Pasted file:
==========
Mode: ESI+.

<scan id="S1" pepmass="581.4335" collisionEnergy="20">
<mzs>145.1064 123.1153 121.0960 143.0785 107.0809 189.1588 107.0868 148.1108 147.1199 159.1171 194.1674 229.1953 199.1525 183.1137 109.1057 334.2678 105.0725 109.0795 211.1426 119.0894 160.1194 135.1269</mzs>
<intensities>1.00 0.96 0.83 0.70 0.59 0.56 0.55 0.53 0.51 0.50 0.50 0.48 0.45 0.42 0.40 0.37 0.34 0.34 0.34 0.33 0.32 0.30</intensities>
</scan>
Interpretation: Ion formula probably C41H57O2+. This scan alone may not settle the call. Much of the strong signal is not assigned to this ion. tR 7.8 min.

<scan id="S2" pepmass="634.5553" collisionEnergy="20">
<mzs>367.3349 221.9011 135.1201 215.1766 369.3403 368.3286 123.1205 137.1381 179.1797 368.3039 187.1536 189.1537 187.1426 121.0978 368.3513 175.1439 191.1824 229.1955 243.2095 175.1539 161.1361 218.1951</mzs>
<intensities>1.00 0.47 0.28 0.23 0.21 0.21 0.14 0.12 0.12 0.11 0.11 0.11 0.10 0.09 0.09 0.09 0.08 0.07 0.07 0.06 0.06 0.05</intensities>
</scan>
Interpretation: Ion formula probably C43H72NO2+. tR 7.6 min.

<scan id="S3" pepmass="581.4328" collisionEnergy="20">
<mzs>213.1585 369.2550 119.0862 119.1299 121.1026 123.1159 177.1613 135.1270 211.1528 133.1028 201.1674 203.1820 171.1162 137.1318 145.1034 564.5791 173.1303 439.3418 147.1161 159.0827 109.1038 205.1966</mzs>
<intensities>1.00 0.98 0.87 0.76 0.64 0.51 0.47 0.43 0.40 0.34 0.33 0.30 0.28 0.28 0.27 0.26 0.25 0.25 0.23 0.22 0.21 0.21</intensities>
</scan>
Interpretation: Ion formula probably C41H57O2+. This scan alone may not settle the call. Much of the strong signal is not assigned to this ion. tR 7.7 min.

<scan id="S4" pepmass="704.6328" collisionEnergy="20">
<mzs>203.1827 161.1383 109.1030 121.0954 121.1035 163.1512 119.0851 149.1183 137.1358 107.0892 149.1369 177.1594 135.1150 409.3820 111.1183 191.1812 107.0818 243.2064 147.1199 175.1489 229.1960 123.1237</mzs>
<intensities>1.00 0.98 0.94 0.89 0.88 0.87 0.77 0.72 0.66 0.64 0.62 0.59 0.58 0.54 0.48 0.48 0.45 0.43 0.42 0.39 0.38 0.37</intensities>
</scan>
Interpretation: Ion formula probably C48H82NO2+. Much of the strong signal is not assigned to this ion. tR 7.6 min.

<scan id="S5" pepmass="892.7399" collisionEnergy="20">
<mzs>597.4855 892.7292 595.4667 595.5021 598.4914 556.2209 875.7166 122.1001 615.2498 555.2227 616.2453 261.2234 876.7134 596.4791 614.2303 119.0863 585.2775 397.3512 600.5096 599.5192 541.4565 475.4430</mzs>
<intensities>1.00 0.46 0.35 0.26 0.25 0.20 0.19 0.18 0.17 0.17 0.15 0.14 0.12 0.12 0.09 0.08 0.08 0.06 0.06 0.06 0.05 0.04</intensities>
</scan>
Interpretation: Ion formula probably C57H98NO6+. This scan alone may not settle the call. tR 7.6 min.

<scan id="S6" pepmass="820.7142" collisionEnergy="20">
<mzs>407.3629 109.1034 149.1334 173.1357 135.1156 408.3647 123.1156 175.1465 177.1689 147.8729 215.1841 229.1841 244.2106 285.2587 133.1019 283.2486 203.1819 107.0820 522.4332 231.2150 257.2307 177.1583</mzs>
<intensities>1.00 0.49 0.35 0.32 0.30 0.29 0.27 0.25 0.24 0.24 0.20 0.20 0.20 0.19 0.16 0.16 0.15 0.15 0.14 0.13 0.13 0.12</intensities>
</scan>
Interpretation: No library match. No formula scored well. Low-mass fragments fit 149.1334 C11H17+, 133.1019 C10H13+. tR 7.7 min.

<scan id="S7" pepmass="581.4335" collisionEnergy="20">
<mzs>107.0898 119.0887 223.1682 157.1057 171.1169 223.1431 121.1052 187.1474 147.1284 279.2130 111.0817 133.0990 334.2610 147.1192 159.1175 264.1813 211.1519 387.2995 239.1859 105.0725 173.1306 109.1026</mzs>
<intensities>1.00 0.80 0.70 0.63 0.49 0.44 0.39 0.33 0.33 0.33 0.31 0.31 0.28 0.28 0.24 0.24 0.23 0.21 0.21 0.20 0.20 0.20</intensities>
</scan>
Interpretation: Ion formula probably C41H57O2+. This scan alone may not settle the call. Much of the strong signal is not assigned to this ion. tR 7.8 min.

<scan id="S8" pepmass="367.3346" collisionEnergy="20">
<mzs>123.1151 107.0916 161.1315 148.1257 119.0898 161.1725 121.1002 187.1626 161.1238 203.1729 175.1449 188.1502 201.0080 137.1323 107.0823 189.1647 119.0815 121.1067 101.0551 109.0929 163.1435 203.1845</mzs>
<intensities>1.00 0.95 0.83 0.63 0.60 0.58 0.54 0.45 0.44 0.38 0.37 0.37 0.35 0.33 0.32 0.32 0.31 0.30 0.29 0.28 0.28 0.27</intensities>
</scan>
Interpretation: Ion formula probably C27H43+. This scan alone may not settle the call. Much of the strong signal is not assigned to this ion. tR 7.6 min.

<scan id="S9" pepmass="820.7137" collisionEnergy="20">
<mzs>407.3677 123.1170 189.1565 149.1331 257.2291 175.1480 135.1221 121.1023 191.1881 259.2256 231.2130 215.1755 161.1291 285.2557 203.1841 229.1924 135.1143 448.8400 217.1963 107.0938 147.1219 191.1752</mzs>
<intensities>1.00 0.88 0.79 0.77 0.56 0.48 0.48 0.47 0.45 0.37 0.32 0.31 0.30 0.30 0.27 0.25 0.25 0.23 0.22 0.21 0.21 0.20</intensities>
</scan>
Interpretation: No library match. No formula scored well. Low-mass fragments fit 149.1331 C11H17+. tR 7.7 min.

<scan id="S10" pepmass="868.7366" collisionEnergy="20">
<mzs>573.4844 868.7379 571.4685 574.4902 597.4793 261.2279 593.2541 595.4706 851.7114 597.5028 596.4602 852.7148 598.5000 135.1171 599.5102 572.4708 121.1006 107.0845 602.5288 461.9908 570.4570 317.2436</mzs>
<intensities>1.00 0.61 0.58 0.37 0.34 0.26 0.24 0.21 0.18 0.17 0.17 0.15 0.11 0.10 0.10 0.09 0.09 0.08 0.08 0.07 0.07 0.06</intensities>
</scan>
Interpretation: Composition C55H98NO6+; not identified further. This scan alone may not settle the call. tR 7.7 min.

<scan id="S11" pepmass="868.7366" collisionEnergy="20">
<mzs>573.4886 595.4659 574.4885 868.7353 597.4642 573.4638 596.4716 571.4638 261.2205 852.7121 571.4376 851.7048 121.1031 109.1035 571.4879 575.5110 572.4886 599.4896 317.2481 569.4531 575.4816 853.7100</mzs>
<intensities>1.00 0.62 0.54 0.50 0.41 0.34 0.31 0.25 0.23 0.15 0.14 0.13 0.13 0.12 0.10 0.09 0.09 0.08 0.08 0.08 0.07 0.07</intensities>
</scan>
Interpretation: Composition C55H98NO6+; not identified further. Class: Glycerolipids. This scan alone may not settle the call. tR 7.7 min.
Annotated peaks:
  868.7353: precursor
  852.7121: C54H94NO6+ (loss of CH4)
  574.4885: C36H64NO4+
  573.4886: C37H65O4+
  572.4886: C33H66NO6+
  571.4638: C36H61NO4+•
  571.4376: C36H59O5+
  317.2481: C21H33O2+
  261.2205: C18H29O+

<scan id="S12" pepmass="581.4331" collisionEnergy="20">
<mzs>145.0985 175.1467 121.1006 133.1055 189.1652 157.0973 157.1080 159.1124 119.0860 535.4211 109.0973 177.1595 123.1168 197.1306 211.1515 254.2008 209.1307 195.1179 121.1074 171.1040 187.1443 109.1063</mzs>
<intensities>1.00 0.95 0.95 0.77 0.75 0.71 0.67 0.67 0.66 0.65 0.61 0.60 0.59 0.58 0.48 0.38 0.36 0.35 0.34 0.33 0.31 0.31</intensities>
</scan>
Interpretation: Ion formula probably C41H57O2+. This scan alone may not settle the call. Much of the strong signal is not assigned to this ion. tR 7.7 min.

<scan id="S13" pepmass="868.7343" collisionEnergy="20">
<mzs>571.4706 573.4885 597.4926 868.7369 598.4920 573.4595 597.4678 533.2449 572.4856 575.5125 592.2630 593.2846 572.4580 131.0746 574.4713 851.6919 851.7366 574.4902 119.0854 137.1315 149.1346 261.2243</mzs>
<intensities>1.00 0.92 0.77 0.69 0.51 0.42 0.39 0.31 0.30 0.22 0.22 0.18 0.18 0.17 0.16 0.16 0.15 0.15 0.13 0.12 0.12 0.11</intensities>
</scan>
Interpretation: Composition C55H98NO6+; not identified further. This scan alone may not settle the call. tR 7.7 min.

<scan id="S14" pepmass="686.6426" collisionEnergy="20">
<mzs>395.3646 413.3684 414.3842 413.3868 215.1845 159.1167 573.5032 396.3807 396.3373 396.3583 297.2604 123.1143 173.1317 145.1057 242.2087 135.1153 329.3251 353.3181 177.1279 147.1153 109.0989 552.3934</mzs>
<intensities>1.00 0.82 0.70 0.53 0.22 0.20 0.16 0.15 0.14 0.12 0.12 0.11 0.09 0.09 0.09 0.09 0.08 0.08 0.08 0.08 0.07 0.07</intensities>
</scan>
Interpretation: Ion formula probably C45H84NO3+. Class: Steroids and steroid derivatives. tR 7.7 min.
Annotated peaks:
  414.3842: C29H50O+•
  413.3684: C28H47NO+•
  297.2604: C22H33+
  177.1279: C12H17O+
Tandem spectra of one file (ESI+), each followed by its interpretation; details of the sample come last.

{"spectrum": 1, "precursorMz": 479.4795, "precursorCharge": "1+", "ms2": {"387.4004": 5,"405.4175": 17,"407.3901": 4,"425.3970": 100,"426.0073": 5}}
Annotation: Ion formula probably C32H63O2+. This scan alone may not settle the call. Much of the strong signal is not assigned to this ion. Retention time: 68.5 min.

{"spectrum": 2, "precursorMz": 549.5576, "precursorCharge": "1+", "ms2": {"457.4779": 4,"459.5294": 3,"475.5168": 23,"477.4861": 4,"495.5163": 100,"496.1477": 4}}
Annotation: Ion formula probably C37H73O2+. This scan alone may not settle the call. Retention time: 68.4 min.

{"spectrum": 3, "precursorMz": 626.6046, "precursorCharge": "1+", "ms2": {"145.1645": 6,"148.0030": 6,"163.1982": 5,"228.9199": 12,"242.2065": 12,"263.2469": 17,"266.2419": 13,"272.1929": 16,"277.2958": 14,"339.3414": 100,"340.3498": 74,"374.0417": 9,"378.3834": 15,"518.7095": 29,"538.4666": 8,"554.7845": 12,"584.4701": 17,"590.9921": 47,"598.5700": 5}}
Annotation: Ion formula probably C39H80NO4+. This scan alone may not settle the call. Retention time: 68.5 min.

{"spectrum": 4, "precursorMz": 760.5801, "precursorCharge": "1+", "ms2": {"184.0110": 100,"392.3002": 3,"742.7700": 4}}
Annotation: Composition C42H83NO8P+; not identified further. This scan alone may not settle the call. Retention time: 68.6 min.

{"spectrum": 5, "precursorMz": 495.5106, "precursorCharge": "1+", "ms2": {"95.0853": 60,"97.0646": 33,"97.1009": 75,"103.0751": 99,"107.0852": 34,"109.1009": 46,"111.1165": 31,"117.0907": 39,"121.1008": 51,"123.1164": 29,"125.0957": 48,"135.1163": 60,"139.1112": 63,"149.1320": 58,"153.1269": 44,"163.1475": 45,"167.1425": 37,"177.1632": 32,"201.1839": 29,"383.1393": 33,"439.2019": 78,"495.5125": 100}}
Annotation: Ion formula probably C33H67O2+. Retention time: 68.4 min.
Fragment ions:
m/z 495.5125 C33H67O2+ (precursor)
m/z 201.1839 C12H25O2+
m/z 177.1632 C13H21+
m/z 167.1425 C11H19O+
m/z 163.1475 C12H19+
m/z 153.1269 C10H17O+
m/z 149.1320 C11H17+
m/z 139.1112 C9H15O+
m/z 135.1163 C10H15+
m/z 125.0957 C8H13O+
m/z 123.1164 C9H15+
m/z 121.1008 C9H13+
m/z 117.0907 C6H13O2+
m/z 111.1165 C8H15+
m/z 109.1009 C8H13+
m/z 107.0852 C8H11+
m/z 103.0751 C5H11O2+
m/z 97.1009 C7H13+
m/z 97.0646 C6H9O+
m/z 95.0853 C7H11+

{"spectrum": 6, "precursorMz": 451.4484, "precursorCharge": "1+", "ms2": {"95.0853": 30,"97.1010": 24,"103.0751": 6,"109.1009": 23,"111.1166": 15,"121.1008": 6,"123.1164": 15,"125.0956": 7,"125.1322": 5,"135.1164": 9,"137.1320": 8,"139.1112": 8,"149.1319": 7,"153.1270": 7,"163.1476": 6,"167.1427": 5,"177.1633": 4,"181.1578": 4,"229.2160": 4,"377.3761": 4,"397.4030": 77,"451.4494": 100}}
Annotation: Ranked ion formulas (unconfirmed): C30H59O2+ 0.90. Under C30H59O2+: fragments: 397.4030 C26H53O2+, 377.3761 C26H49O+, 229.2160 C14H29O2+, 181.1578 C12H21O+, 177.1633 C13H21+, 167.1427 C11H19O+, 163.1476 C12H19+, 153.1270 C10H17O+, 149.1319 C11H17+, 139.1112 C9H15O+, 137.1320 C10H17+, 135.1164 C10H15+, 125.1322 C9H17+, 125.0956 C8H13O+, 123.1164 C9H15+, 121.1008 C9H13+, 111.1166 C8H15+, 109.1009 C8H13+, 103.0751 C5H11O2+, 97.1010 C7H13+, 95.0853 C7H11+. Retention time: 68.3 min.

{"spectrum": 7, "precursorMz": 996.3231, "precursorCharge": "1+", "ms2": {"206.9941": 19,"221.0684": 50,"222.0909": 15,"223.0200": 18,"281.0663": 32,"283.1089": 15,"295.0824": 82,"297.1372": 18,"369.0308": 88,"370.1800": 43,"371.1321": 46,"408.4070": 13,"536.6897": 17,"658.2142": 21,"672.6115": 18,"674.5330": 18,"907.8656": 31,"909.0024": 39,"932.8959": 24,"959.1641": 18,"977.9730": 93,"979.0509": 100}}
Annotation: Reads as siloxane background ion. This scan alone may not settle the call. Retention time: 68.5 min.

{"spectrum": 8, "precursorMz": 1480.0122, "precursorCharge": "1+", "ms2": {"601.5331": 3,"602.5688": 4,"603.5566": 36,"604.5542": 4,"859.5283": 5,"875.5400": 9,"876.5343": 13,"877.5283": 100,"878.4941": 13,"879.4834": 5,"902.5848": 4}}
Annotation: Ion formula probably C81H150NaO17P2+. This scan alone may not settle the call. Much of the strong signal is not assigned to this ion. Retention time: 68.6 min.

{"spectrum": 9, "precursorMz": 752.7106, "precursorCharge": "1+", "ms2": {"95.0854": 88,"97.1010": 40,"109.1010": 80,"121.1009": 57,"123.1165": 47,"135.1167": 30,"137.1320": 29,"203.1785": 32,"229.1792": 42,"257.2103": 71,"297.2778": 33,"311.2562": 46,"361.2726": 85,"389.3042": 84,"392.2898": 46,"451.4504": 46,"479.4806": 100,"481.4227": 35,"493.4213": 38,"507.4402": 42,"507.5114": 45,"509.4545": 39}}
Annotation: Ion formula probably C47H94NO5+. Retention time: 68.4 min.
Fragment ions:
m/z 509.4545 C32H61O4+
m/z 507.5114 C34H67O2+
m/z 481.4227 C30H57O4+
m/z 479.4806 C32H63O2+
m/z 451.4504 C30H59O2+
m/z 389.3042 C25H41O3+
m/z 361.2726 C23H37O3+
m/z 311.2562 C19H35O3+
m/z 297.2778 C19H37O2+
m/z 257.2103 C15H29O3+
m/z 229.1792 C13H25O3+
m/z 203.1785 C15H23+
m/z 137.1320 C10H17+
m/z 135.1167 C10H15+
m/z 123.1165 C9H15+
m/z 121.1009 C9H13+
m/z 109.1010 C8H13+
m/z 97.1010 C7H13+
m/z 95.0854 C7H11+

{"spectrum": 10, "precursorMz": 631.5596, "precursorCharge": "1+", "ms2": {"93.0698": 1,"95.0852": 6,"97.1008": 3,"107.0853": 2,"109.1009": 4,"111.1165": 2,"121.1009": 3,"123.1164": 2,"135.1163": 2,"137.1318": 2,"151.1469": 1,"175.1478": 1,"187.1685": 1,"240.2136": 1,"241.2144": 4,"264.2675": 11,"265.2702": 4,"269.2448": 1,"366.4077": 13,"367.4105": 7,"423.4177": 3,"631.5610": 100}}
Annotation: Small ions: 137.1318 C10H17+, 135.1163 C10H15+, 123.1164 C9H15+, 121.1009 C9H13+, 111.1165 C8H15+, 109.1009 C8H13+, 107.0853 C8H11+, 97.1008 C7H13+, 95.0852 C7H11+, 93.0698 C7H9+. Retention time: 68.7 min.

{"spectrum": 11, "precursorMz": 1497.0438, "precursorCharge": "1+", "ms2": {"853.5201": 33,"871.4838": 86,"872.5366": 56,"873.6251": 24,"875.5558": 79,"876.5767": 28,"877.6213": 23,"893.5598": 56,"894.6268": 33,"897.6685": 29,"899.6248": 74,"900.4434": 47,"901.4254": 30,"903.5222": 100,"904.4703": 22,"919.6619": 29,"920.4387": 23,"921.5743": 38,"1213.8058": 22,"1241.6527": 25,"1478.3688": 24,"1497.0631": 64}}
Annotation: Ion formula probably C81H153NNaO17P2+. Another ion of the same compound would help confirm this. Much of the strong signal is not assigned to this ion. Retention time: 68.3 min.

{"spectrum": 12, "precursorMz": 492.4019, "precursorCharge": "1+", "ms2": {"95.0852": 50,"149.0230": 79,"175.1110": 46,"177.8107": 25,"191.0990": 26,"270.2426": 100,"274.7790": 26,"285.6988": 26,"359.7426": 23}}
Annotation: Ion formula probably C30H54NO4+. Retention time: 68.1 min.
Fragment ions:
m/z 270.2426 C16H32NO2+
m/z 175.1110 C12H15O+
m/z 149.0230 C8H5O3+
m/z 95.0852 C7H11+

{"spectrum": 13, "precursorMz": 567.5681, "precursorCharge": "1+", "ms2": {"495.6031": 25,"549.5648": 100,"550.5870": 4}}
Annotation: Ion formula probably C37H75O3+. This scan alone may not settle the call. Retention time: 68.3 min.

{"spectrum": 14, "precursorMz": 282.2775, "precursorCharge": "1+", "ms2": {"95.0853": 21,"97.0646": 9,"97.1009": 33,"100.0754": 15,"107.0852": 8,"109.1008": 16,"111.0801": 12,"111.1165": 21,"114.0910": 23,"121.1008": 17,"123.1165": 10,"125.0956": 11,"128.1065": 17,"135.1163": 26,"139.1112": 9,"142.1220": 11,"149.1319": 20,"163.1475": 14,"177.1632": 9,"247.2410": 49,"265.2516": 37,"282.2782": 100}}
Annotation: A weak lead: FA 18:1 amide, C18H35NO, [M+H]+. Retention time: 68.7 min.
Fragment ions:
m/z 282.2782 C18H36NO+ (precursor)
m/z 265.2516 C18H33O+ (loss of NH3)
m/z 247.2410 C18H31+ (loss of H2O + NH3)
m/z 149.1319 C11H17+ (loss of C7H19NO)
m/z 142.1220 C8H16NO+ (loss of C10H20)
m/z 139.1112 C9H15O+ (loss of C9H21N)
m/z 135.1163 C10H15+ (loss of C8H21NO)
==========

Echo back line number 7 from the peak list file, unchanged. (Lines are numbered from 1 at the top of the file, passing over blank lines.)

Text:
<scan id="S2" pepmass="634.5553" collisionEnergy="20">